New Year, New Opportunities: How Serving As A Volunteer Can Benefit You, Your Community And Your Country

As 2016 comes to a close, I am grateful for the opportunity to reflect on what has been a remarkable year. While the national discourse has focused on our differences, it is important to focus on what unites us behind our common identity as citizens.

Our nation is composed of individuals from all walks of life, and one of the hallmarks of our great society is the collective desire to give back, and to serve the common good. It is volunteer service which unites us as a nation, across partisan, religious, and socioeconomic divides. As the Director of AmeriCorps VISTA, part of the Corporation for National and Community Service--the federal agency for volunteering and service--I am privileged to witness this ethic in action through the over 62.6 million Americans who volunteer annually, according to the recent Volunteering and Civic Life in America study.

AmeriCorps VISTA Members in Baltimore, MD

Our agency fuels programs such as AmeriCorps VISTA, AmeriCorps, and Senior Corps through great organizations such as City Year, Habitat for Humanity America, and so many others. We turn ideals into action through tens of thousands of volunteer opportunities available annually. We know that volunteers are essential to our nation's economic and social well-being. They are the lifeblood of our schools and shelters, hospitals and hotlines, and civic, nonprofit, and faith-based organizations across the country. Yet few realize just how much of an economic force our nation's volunteers have become over the years. Based on the Independent Sector's estimate of the average value of a volunteer hour ($23.56 in 2015), the estimated value of the nearly 7.8 billion hours Americans served last year is nearly $184 billion. To put into perspective, this sum is greater than the total economic output of all American farms for 2015.

Not only does volunteer service contribute greatly to our nation's economy, and often in the poorest and most marginalized communities where it is needed most, but it also creates opportunities for those who are serving.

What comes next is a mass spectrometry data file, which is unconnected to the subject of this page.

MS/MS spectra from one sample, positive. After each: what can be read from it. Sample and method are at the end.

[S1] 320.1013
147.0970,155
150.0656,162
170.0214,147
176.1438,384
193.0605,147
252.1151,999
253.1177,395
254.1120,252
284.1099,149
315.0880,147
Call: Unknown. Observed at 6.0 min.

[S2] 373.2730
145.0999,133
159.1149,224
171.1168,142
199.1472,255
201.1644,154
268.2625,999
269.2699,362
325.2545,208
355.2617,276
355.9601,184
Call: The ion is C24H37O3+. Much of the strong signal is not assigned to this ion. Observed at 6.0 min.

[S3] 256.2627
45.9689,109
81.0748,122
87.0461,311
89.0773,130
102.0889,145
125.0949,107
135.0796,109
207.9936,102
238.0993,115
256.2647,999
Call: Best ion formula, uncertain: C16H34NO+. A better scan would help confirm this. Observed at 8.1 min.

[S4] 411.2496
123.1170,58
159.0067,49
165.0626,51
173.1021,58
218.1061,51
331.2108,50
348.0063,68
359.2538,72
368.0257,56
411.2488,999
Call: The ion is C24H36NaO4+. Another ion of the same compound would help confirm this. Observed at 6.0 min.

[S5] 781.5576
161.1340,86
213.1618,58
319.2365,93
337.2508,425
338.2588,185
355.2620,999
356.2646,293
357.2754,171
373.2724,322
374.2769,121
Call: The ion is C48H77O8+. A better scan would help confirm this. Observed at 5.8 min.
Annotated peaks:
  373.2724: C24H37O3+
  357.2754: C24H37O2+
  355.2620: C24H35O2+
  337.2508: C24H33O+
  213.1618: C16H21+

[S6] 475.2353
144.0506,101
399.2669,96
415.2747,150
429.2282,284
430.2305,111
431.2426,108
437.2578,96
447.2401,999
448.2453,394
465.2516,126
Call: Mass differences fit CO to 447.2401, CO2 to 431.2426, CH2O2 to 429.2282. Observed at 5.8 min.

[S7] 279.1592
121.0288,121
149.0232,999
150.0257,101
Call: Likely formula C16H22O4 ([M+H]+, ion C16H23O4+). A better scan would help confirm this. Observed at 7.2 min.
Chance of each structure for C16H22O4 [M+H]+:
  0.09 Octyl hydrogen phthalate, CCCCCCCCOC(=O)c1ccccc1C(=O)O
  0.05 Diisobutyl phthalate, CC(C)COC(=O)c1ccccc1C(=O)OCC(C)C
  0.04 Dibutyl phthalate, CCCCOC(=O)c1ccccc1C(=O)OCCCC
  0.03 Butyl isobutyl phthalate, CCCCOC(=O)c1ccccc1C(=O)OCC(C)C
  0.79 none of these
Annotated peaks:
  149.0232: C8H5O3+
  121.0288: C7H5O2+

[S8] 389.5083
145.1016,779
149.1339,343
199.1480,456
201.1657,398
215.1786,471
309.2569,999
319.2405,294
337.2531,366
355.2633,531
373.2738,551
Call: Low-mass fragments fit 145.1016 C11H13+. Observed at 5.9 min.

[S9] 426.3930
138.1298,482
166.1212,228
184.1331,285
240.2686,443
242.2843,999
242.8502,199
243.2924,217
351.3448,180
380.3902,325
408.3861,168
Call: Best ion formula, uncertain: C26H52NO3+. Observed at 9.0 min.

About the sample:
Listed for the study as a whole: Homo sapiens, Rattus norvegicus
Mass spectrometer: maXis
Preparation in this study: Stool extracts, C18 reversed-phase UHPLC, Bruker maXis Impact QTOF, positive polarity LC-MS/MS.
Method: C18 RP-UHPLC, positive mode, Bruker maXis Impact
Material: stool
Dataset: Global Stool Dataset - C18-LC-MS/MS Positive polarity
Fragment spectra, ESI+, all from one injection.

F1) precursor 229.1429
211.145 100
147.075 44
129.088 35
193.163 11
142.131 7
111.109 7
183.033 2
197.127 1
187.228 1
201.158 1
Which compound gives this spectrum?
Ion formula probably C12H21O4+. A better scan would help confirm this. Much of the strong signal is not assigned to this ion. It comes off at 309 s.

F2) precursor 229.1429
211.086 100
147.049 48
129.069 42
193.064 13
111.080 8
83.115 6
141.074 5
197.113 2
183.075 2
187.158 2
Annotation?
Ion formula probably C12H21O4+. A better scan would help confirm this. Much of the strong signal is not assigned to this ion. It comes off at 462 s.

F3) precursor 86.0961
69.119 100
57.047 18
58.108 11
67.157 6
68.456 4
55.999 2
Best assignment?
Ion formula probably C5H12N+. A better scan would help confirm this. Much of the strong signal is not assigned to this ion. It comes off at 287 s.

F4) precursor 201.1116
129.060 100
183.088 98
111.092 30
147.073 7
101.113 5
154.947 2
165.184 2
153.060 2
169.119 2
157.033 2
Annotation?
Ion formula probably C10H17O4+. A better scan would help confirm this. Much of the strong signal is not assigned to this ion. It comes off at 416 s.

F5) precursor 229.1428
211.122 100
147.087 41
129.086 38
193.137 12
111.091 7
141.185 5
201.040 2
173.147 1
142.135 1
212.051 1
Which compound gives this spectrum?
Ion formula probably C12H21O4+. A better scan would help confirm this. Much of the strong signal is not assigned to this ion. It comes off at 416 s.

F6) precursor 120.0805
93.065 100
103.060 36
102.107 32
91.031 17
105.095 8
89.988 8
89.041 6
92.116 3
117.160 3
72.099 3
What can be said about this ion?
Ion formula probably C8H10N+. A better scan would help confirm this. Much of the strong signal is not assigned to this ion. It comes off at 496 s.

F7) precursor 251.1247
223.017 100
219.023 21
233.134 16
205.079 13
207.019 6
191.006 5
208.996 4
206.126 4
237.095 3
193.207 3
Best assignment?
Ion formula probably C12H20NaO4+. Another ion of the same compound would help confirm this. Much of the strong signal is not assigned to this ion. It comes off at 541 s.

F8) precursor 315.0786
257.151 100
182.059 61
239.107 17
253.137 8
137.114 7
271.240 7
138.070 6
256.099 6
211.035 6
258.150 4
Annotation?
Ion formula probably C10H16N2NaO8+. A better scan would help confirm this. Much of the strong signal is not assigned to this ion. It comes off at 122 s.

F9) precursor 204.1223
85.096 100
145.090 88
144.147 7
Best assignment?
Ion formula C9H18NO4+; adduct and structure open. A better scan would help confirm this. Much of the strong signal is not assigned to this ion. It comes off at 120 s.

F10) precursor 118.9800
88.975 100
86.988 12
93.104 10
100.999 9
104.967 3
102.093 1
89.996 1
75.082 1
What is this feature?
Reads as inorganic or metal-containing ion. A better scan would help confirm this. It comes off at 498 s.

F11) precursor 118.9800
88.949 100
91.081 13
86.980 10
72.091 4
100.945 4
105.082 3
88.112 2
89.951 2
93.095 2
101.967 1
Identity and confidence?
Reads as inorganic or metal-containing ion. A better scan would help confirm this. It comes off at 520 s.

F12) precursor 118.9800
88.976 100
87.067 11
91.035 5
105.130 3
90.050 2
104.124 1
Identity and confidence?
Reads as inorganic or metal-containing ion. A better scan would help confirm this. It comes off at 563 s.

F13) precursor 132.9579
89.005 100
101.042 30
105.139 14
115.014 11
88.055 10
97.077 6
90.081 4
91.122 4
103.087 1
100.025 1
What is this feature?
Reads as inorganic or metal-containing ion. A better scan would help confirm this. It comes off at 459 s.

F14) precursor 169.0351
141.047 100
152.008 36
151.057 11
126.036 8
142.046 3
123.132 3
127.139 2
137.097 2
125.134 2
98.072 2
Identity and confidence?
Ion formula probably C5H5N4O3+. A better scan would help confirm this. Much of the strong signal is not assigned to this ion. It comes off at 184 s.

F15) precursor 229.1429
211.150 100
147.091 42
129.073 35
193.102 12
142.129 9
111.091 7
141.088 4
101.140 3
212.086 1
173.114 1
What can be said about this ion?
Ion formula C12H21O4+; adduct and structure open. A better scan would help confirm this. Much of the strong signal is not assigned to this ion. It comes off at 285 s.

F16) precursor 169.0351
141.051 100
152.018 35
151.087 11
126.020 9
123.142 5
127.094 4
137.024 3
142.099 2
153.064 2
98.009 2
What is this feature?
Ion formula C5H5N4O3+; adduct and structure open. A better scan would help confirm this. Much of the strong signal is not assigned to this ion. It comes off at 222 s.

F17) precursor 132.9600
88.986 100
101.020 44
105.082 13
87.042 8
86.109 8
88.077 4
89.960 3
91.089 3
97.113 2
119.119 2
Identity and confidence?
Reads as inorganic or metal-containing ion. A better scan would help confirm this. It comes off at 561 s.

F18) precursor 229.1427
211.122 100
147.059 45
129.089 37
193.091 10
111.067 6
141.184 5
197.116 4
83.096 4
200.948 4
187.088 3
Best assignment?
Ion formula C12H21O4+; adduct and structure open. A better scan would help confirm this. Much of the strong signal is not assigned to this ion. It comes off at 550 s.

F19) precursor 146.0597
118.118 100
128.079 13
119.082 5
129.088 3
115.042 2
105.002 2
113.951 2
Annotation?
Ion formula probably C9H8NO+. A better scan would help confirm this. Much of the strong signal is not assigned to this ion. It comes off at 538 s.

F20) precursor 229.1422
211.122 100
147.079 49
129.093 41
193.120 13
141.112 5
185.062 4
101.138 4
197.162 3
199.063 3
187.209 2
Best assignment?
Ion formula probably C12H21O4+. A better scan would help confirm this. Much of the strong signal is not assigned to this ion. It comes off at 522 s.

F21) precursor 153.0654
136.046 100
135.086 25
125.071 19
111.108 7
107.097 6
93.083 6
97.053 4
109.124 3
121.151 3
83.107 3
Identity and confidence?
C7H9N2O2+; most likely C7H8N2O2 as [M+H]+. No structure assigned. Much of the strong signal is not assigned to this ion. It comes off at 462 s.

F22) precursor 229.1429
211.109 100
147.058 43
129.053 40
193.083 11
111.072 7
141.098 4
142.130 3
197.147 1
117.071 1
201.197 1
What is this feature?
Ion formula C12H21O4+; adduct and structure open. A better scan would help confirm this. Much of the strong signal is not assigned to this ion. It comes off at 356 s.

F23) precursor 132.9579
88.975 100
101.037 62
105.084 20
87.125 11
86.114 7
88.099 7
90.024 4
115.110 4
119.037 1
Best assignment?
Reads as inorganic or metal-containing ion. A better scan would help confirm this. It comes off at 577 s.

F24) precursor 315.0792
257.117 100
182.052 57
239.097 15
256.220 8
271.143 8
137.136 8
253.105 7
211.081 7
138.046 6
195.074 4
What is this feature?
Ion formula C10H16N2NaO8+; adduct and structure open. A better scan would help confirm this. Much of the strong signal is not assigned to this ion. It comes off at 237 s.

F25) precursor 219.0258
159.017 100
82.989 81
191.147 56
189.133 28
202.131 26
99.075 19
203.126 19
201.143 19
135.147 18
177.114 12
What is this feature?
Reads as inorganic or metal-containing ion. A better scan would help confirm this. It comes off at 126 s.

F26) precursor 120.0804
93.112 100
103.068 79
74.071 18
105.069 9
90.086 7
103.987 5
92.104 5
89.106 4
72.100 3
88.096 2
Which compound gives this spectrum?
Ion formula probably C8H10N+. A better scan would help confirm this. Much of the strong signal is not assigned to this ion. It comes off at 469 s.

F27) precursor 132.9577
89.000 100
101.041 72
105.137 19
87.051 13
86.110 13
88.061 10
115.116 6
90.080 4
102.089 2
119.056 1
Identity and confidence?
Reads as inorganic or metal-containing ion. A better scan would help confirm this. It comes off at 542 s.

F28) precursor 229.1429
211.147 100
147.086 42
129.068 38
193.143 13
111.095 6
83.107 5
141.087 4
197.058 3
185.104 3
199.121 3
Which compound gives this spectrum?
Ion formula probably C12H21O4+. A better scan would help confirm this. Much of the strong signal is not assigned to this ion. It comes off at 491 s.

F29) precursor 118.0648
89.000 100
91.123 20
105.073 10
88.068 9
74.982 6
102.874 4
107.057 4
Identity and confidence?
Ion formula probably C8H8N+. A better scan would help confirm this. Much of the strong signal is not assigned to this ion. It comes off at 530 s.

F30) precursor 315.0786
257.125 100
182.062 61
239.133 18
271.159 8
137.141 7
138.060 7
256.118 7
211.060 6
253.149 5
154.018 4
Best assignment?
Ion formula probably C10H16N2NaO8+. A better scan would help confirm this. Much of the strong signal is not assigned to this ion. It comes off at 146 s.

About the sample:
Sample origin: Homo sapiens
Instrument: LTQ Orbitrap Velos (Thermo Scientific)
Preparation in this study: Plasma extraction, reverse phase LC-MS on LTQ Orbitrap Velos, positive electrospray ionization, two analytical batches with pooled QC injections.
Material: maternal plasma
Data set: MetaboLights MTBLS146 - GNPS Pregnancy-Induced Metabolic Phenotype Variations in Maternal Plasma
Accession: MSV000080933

One incredible example of this is Richard Brooks, who recently completed a year of service as an AmeriCorps VISTA member in his hometown of Baltimore, MD. By his own admission, Richard had spent his life taking and wanted to give back. Upon getting out of prison, he chose to do things for people instead of to people and became a VISTA member. In the aftermath of Freddie Gray's death, he worked to bring people in Baltimore back together in contributing to a better future for all.

In reflecting on his service, he said, "This experience has afforded me the opportunity to give back to my city, and that has been life changing." As with the case of Richard Brooks, volunteer service truly has the capacity to change the lives of both those serving and those being served.

Our volunteer programs make ample use of the talent, drive, and motivation of passionate change-makers to multiply the effect of their service, extending beyond the obvious outcomes. For many of our volunteer members, their year of service sets them on a newly discovered career path or encore career, proving once and for all that you don't have to sacrifice potential career opportunities for volunteer service. Recent research conducted by Corporation for National and Community Service has shown that volunteers have 27 percent higher odds of finding a job after being out of work than non-volunteers, this effect may be due to developing new skills and expanding personal networks. This likelihood increases for rural volunteers (55 percent) and volunteers without a high school diploma (51 percent).

AmeriCorps Members commemorating the 20th anniversary of AmeriCorps in Washington, DC, 2014

Recently, I met Anchal Saxena, a VISTA member who just completed her year of service and was hired by the food bank where she worked. As the daughter of immigrants, she wanted to give back to the country that had given her and her family so much. By developing a program to serve people better at the food bank, she proved she was exactly the right match for the position.

As we make decisions about our year-end giving and our New Year's resolutions, I hope that you will give generously and resolve to give of your time and talents. Our country will be a better place because of it. With this new year comes new hopes and possibilities, and I urge everyone to visit and learn about a volunteer opportunity near you.

In Service,

Max Finberg
Director of AmeriCorps VISTA